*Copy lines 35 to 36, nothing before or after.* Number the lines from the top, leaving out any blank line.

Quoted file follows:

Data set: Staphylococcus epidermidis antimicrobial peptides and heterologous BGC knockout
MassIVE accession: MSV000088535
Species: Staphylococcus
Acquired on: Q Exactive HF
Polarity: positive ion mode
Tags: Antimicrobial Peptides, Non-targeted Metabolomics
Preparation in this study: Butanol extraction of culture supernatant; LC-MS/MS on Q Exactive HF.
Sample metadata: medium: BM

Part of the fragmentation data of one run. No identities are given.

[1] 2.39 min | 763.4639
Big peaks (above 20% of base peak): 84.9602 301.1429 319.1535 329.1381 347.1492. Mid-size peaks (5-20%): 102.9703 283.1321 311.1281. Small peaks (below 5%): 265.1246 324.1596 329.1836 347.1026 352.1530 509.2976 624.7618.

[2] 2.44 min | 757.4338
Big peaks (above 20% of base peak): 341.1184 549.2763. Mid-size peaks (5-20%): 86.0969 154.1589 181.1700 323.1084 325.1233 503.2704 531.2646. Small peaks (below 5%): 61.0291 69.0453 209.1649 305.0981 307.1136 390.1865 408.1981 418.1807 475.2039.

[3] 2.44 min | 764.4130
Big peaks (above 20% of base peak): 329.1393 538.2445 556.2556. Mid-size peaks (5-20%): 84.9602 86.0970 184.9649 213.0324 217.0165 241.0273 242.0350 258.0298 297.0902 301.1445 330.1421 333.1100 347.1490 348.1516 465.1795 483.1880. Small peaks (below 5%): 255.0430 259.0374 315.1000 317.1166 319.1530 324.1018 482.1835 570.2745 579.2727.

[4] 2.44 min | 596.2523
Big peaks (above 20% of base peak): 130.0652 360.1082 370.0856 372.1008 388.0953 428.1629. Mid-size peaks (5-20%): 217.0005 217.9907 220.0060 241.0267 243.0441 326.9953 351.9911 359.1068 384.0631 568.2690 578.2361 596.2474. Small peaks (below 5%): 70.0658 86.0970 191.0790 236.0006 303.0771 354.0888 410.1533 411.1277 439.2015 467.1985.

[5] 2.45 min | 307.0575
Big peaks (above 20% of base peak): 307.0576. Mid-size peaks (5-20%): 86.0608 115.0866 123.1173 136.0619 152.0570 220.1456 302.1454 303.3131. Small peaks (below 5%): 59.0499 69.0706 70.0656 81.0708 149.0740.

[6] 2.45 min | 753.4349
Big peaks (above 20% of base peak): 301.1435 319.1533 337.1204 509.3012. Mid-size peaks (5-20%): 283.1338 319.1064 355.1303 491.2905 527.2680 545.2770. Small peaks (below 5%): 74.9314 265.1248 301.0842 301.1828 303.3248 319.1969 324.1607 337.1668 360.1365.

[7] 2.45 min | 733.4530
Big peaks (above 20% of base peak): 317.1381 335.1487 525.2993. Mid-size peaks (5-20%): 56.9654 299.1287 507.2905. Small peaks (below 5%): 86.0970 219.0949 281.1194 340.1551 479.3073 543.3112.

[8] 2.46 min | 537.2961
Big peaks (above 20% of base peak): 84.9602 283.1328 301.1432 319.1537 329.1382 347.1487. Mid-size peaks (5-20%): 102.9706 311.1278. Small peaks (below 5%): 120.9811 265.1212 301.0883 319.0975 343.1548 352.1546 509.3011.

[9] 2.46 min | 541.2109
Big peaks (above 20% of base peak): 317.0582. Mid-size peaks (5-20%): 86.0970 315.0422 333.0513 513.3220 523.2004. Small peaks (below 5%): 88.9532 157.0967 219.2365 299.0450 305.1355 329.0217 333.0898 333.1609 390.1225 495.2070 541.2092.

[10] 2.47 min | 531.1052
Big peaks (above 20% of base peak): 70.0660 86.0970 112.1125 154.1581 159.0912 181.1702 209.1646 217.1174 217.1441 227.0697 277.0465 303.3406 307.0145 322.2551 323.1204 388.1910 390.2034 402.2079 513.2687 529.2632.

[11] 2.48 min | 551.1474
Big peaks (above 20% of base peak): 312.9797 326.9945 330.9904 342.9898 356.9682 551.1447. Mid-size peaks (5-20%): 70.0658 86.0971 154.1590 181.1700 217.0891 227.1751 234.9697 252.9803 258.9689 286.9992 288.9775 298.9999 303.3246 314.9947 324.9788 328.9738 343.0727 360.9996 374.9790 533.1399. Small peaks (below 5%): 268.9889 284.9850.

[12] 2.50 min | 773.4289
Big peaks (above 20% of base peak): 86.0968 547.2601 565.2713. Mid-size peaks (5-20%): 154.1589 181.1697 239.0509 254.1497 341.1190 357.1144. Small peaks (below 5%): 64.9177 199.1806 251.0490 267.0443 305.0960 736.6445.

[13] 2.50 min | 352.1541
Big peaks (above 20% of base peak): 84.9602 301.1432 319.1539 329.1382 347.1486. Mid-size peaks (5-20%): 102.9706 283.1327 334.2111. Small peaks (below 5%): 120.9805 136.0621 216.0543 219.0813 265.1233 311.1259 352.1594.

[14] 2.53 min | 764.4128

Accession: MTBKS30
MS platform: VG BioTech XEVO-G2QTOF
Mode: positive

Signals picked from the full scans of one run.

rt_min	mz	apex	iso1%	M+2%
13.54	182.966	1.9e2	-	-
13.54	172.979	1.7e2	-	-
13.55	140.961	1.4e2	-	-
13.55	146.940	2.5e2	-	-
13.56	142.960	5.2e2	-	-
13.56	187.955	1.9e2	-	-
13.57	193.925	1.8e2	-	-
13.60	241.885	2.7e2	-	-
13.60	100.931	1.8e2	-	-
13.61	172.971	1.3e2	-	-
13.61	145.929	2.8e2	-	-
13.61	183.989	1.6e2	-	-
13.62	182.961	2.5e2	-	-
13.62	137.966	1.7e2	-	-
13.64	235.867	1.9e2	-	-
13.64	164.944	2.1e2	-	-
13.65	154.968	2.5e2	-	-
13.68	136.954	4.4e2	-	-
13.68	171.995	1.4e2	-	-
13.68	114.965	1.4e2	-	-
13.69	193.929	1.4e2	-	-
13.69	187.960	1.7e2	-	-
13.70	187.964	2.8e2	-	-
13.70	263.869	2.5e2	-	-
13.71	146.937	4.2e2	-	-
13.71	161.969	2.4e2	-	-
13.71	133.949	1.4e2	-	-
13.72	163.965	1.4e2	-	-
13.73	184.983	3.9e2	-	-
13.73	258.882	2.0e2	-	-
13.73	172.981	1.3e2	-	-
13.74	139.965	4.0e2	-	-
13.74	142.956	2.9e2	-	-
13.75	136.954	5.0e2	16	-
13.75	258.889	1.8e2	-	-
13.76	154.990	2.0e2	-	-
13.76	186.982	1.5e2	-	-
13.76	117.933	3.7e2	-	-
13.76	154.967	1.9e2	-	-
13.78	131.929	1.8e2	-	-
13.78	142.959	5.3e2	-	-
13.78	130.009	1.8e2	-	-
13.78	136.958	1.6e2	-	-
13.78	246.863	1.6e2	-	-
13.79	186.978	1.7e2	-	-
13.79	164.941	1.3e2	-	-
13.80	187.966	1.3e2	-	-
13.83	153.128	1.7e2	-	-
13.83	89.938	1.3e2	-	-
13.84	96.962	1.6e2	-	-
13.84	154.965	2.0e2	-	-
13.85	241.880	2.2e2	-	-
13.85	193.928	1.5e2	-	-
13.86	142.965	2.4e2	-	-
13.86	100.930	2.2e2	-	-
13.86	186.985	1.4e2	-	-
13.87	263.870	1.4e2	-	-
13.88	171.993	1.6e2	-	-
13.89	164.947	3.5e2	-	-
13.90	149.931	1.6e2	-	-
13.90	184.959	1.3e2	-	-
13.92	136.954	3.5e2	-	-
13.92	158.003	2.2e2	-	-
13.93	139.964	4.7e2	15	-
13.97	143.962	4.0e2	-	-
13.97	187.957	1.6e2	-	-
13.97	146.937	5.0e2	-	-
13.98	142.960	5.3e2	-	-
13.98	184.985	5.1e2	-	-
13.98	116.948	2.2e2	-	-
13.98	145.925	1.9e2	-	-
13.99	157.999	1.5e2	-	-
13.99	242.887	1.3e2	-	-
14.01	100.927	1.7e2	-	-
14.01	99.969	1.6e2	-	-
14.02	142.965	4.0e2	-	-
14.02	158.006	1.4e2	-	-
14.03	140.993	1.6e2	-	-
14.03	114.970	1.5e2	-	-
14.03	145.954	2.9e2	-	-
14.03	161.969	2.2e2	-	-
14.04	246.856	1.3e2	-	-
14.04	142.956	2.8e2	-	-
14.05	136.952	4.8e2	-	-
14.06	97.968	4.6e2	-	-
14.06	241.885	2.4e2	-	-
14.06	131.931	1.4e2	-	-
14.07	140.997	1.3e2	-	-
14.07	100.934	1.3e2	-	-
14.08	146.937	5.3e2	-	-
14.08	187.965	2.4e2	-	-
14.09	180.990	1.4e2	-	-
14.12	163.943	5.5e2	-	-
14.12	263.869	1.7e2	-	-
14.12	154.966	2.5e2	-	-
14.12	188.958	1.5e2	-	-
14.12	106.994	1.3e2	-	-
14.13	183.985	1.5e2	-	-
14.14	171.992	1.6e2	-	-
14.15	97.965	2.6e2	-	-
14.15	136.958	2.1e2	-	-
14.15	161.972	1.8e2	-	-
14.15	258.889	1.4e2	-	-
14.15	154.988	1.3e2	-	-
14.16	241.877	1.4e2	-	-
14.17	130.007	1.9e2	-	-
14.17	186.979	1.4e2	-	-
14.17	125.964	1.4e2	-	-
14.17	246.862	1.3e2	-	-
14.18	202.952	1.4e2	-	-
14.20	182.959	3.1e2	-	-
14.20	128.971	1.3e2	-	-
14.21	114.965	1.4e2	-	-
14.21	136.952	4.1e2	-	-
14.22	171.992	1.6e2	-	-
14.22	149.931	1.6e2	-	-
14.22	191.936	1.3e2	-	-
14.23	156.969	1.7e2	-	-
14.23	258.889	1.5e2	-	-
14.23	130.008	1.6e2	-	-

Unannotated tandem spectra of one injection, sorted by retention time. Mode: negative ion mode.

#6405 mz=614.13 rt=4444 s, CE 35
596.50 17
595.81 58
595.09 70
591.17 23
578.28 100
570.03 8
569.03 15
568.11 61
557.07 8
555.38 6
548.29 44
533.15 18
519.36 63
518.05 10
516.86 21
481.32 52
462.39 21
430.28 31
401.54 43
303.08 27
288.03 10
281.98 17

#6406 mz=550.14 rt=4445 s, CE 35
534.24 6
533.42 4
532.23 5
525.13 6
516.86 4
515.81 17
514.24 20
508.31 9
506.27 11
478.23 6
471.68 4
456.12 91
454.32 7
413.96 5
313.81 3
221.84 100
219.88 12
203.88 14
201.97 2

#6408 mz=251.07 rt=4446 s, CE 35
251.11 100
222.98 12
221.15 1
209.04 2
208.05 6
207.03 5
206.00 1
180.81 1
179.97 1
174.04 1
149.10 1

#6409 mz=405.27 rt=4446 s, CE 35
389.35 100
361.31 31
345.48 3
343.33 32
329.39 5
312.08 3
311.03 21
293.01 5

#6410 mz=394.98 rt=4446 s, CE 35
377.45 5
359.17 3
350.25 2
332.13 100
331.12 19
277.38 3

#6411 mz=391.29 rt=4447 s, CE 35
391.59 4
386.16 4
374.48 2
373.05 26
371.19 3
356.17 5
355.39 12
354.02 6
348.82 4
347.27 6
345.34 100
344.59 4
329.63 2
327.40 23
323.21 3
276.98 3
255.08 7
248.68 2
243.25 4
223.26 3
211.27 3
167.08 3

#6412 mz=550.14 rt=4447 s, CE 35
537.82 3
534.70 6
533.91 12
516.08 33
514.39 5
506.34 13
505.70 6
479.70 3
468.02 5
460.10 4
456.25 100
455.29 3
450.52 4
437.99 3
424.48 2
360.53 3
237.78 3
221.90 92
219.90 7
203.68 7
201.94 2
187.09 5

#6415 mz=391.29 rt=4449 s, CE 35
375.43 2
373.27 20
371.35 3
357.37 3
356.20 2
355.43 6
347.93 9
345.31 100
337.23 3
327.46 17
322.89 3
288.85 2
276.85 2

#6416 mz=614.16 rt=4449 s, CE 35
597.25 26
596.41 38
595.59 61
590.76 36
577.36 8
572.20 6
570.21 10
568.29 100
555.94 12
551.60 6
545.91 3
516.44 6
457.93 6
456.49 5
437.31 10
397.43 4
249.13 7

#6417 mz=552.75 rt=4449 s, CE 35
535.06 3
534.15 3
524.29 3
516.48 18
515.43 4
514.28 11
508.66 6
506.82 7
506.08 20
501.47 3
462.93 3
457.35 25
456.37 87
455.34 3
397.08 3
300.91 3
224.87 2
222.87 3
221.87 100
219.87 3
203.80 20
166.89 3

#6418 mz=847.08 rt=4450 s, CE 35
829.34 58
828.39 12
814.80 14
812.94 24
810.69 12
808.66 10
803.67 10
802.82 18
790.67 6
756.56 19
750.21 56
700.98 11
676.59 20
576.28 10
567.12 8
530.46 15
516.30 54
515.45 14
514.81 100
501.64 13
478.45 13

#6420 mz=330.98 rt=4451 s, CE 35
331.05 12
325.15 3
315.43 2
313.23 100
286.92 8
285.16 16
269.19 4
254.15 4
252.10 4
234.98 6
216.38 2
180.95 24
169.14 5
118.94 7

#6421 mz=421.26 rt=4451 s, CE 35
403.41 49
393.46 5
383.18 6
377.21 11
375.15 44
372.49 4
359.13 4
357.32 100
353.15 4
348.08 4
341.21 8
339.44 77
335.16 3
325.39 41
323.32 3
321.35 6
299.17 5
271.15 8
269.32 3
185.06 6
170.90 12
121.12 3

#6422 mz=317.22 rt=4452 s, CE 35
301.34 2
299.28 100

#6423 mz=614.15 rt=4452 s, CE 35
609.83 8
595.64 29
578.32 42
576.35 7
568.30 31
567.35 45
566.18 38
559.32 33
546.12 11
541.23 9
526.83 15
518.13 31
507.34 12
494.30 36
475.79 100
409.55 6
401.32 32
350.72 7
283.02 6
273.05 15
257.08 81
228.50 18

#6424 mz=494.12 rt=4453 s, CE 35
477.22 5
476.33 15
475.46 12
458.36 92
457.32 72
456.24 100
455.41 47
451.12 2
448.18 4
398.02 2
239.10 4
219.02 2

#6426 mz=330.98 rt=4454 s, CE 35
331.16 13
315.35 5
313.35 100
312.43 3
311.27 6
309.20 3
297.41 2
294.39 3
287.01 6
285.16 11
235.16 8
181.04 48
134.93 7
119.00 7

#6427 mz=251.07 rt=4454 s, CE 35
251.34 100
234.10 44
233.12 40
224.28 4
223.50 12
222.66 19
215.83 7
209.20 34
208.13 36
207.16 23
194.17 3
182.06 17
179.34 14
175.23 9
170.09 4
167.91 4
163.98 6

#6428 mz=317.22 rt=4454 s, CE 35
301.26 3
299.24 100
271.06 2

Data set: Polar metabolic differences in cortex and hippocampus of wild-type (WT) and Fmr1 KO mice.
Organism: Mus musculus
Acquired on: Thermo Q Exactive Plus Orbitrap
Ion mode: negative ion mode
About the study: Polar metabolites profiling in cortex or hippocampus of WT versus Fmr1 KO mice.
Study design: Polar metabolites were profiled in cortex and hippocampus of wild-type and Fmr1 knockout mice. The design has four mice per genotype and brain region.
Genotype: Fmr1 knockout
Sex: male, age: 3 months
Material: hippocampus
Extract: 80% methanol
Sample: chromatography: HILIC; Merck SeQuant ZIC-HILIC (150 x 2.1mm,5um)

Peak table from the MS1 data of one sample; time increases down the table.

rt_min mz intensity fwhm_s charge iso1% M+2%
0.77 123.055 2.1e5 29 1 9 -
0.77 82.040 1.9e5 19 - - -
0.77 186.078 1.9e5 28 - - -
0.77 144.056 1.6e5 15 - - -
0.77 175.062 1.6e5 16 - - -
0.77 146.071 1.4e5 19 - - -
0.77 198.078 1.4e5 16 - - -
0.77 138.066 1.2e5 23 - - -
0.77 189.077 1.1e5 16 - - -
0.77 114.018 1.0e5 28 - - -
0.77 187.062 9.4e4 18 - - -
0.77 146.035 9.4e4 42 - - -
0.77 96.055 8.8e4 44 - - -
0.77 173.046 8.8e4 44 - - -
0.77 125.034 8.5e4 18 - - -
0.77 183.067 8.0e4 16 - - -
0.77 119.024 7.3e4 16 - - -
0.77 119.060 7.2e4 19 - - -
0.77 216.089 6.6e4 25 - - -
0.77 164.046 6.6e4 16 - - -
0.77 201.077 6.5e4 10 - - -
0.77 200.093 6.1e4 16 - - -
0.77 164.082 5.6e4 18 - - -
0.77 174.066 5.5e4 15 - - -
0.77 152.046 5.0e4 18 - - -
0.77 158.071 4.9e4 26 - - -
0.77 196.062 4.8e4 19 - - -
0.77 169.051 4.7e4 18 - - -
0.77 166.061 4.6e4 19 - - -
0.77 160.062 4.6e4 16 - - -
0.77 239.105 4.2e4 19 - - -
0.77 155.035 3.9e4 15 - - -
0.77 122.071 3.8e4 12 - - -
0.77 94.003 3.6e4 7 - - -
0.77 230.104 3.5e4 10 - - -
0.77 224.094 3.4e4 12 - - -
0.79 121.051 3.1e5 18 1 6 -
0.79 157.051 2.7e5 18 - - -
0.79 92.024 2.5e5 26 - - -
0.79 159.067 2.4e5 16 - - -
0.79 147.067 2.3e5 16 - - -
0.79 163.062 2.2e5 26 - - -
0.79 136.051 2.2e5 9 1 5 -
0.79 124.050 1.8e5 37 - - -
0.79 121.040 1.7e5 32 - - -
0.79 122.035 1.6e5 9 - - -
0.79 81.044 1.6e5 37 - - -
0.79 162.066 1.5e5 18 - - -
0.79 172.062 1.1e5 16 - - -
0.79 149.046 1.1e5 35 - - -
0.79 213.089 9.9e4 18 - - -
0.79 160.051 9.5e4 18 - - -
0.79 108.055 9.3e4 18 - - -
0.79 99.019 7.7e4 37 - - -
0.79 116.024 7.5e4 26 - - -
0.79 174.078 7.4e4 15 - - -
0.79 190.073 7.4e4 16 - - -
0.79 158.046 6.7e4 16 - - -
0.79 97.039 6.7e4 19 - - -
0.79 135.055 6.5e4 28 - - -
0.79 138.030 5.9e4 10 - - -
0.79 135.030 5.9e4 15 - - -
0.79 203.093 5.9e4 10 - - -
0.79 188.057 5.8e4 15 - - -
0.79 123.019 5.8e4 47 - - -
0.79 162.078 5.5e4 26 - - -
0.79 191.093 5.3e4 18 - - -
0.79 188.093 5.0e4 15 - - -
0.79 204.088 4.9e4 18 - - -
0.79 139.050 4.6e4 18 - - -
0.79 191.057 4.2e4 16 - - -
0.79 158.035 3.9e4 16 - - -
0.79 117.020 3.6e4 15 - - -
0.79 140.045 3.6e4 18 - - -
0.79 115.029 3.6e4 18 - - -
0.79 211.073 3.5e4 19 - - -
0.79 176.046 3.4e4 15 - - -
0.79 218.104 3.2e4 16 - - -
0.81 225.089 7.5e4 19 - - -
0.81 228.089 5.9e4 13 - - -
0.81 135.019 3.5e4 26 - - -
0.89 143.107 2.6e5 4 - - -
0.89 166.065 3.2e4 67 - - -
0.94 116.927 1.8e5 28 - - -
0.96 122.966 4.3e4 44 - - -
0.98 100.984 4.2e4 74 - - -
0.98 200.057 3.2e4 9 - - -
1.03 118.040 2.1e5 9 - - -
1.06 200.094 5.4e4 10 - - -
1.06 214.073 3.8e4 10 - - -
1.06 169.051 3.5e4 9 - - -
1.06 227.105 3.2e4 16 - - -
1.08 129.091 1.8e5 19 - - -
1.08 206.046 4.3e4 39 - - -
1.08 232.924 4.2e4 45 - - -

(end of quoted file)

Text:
Big peaks (above 20% of base peak): 84.9602 301.1432 319.1539 329.1382 347.1486. Mid-size peaks (5-20%): 102.9706 283.1327 334.2111. Small peaks (below 5%): 120.9805 136.0621 216.0543 219.0813 265.1233 311.1259 352.1594.

[14] 2.53 min | 764.4128